Void in Leadership Continues for California High-Speed Rail

High Speed RailFour months after then-California High Speed Rail Authority Chief Executive Jeff Morales told authority board members he was moving on and two months after Morales made his decision public, the agency overseeing the state’s $64 billion bullet train project hasn’t settled on his successor.

In 2012, four months after Chief Executive Roelof van Ark abruptly left following two stormy years, Morales already had the job. This time around, the same speedy selection process seemed likely. The RT&S transportation industry website reported after Morales’ decision was announced in April that the board was likely to have his replacement approved before Morales’ final day of June 2.

But the CHSRA board met in closed session on the succession issue on May 10 and June 14 without reaching a decision. The rail agency’s number two job – deputy chief executive – has also been vacant since Dennis Trujillo left in December.

The empty slots atop the CHSRA power structure come at a critical time.

According to a federal report prepared under the Obama administration, the state’s high-speed rail project is already seven years behind schedule and on its way to having a 50 percent cost overrun on the $6.4 billion, 118-mile first segment now being built in the Central Valley.

The project also continues to face legal challenges which argue that it violates the terms of Proposition 1A, the 2008 ballot measure providing $9.95 billion in bond seed money for the project. The rail authority has won most recent judgments. But opponents remain confident they eventually will prevail because of a 2014 state appellate court ruling that held the project still was subject to a financial “straitjacket” that would require it to show short- and long-term financial viability without public subsidies before the project could significantly proceed. The project’s struggle to attract private investment shows that at least in the private sector, there are many doubts that the bullet train could operate successfully without such subsidies.

Obama administration rules could haunt project

But the election of Donald Trump as president in November also has led to a huge new headache for CHSRA. All 14 California House Republicans have urged Transportation Secretary Elaine Chao to reverse Obama administration actions that loosened federal rules to give California access to about $3 billion in federal dollars for the project.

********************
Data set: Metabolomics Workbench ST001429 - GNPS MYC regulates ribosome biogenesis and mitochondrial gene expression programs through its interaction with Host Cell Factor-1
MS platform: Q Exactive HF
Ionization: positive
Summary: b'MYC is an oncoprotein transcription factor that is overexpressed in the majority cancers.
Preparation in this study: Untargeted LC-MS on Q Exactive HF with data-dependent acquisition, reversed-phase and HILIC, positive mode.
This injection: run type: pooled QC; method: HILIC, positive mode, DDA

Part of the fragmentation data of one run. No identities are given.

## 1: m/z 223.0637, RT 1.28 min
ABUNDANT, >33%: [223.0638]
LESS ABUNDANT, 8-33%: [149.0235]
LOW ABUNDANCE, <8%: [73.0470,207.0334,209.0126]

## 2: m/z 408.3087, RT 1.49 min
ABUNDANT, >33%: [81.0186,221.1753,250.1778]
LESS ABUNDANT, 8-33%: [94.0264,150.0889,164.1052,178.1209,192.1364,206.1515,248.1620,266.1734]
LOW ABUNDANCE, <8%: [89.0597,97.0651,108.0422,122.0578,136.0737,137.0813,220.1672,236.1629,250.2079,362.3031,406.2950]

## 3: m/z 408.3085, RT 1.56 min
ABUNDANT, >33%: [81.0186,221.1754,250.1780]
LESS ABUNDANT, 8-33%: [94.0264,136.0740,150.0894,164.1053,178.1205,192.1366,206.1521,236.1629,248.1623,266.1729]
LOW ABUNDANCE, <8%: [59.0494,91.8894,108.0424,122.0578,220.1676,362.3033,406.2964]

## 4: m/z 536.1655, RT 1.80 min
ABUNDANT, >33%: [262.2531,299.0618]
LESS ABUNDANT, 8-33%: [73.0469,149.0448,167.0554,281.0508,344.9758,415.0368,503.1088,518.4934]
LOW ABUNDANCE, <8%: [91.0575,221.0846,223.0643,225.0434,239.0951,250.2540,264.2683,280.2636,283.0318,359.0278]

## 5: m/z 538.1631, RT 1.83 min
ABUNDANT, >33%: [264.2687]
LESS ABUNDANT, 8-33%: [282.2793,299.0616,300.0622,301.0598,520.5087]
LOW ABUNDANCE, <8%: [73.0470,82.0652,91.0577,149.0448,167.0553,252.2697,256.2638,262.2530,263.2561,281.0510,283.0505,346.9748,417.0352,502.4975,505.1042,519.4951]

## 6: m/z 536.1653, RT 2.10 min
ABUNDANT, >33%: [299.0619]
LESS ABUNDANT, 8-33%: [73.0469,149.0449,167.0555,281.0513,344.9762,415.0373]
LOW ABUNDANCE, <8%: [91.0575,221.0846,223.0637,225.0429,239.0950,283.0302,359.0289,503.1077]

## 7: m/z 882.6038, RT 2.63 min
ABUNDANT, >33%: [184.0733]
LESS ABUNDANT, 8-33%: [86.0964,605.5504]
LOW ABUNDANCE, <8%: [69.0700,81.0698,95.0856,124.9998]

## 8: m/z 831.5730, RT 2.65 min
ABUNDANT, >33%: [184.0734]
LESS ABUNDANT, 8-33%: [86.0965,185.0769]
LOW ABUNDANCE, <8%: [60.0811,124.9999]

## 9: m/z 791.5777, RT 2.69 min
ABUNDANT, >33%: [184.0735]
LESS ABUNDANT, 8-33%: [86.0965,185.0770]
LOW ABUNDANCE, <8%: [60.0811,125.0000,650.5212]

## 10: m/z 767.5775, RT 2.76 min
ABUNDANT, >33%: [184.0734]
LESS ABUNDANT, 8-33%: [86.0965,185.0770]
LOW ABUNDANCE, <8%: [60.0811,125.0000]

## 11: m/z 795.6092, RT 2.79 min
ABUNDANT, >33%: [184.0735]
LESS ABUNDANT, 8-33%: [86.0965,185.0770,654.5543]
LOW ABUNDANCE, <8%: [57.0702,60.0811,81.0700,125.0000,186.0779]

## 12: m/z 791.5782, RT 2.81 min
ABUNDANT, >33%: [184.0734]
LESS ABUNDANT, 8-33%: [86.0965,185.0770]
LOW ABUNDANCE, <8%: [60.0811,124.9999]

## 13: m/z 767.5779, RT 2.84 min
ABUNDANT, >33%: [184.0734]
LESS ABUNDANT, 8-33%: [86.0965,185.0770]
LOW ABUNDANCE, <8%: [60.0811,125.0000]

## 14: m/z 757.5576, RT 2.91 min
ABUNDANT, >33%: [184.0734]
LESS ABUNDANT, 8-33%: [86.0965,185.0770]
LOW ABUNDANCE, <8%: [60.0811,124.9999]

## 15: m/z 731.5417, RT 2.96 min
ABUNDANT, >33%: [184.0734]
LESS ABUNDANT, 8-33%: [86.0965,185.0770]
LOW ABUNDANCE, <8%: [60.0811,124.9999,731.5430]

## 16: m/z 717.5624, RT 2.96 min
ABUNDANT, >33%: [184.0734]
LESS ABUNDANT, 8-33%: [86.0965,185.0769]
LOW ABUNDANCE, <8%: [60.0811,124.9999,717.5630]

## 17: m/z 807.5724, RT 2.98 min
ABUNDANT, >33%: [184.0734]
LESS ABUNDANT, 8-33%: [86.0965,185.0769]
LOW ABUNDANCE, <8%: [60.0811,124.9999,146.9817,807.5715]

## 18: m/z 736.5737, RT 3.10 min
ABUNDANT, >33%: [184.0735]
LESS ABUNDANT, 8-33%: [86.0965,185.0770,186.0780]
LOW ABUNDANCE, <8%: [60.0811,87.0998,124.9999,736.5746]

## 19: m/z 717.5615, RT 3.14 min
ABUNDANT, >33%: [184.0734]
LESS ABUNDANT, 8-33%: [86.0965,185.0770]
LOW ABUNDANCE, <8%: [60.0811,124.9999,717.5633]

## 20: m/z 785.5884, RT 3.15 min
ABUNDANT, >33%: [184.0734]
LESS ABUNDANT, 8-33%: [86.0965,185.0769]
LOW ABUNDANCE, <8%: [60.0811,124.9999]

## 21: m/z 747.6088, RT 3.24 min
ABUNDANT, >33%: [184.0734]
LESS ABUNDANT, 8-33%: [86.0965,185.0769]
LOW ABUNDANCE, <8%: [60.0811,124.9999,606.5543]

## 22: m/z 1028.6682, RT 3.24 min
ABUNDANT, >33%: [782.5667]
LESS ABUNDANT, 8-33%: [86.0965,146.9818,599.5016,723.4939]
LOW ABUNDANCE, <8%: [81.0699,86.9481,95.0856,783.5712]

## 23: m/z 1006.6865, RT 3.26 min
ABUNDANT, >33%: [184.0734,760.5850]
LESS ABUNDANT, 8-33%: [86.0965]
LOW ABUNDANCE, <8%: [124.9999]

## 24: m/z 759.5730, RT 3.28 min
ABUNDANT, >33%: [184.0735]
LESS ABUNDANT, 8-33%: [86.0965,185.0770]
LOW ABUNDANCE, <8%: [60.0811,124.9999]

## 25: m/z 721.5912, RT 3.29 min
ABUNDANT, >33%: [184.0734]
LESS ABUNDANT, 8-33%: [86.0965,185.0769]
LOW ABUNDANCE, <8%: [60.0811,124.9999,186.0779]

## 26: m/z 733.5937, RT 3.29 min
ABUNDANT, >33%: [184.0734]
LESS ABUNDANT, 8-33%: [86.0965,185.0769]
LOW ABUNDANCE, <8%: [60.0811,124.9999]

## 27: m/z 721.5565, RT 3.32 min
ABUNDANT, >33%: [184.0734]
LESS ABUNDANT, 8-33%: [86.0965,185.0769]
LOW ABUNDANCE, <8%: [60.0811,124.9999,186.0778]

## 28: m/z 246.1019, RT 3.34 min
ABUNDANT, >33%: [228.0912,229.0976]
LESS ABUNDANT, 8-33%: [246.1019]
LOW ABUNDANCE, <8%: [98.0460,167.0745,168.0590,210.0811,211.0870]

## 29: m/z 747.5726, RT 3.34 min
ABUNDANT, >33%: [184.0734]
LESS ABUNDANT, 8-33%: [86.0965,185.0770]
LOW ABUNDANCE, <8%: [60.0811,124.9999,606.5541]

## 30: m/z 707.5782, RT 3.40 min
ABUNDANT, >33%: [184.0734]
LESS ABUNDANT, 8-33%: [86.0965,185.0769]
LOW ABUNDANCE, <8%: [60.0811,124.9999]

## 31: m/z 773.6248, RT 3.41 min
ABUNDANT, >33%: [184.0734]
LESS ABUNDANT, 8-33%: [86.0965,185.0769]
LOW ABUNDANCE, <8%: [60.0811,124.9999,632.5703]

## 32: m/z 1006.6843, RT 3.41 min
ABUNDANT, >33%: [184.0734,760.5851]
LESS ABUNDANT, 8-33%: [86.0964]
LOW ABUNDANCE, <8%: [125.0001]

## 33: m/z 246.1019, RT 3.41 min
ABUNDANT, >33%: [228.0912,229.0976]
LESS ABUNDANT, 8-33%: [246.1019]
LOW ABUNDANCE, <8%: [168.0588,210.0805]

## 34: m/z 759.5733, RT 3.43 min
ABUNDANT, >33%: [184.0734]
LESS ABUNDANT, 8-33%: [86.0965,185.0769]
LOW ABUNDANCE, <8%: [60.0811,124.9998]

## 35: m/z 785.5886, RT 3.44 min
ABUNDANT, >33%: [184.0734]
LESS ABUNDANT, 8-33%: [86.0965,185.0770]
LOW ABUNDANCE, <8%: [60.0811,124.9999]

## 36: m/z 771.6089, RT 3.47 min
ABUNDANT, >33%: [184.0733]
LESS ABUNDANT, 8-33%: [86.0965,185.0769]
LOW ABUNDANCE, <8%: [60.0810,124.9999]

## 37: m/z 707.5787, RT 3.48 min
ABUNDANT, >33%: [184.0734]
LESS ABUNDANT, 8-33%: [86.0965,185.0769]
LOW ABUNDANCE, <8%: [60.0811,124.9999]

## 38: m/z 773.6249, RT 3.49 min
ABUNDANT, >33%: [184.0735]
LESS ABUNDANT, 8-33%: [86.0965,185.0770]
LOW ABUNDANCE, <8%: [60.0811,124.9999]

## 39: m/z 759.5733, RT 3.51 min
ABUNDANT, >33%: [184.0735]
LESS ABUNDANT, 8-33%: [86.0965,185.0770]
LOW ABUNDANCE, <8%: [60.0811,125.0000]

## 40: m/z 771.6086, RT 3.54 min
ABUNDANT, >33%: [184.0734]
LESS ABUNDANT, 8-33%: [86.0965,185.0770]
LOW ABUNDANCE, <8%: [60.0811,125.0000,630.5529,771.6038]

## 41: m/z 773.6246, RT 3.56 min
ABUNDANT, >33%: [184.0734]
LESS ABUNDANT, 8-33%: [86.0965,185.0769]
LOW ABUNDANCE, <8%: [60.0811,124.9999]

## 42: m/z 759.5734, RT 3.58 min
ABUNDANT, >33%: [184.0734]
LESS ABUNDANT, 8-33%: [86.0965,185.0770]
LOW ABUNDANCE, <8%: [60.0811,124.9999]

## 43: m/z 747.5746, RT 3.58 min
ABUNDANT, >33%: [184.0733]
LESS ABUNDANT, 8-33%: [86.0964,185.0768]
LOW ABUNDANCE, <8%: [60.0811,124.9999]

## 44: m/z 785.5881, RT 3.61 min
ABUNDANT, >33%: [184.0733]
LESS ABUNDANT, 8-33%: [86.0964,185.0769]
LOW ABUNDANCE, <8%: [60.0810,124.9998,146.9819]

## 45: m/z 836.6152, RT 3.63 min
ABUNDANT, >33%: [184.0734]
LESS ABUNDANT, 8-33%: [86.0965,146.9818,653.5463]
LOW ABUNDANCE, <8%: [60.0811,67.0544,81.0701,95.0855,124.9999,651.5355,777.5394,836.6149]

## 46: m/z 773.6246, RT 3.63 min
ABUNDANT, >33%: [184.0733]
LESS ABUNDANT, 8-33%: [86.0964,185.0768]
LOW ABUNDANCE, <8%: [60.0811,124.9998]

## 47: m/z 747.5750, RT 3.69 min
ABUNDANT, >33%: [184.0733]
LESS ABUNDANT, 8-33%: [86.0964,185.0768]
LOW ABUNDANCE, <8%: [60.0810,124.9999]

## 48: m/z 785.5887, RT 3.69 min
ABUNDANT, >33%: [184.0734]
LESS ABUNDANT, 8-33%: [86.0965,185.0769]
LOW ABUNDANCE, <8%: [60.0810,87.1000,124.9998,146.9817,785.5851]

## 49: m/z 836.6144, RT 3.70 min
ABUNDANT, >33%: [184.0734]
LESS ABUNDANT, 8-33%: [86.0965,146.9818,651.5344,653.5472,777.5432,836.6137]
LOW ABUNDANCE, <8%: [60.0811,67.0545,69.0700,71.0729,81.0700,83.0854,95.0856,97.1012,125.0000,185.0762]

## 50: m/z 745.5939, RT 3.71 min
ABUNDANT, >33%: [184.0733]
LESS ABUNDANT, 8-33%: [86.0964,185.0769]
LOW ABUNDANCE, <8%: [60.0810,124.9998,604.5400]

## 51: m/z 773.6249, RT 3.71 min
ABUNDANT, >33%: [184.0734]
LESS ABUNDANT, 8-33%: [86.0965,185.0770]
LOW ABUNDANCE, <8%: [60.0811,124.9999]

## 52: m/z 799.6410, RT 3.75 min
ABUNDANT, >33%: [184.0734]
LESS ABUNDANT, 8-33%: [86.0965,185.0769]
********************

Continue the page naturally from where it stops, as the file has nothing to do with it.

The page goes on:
Rep. Jeff Dunman, R-Turlock, and his colleagues have focused their harshest fire on a 2012 decision that gave the state the go-ahead to spend about $200 million in federal funds but not have matching state spending. The decision went against longstanding Washington precedent.

Withdrawing all federal funding could also be justified by citing the Obama administration’s 2009 regulations for projects that were to be paid for or partly paid for with money from the economic stimulus bill passed a month after President Obama took office. The Federal Railroad Administration rules said projects that didn’t demonstrate “reasonableness of financial estimates” and “quality of planning process” would get no funding.

That’s the same agency which recently concluded the project was seven years behind schedule and on course for a 50 percent cost overrun on its initial segment

The California High Speed Rail Authority board’s next meeting is July 18 in Sacramento.

This article was originally published by CalWatchdog.com

California’s Bullet Train Could Be a High-Speed Fail Without Federal Funding

As reported by L.A. Weekly:

Two weeks ago, President Donald Trump made what might be considered his first real move to screw over California, by delaying a $637 million grant, long thought to have been a lock, to pay for electrifying a Bay Area train route. That’s bad news for Caltrain, which will have to stick to diesel gas for the time being. But it’s also bad news for California Gov. Jerry Brown’s pet project, the bullet train, which plans to share that section of track. The delay has been interpreted, by some, to be an act of political retribution, to get back at California for, oh, take your pick — not voting for Trump, for having so many “sanctuary cities,” for declaring itself the vanguard of the resistance, and so on.

Lisa Marie Alley, a spokeswoman for the California High Speed Rail Authority, downplayed the significance of the grant delay.

“I would not characterize it as a big blow whatsoever,” she said. “It’s something that is not good. The bigger question is, to the Republican administration, why would you hurt something that is creating jobs, creating a system that’s better for the environment and providing a valuable service for the Bay Area?”

The worrying thing for supporters of the bullet train, which aims to connect San Francisco and Los Angeles by the year 2029 for the not-so-low price of $68 billion (and that estimate is probably low), is if the Trump administration is willing to delay a fairly uncontroversial grant, can the nation’s largest infrastructure project currently under construction expect any help at all …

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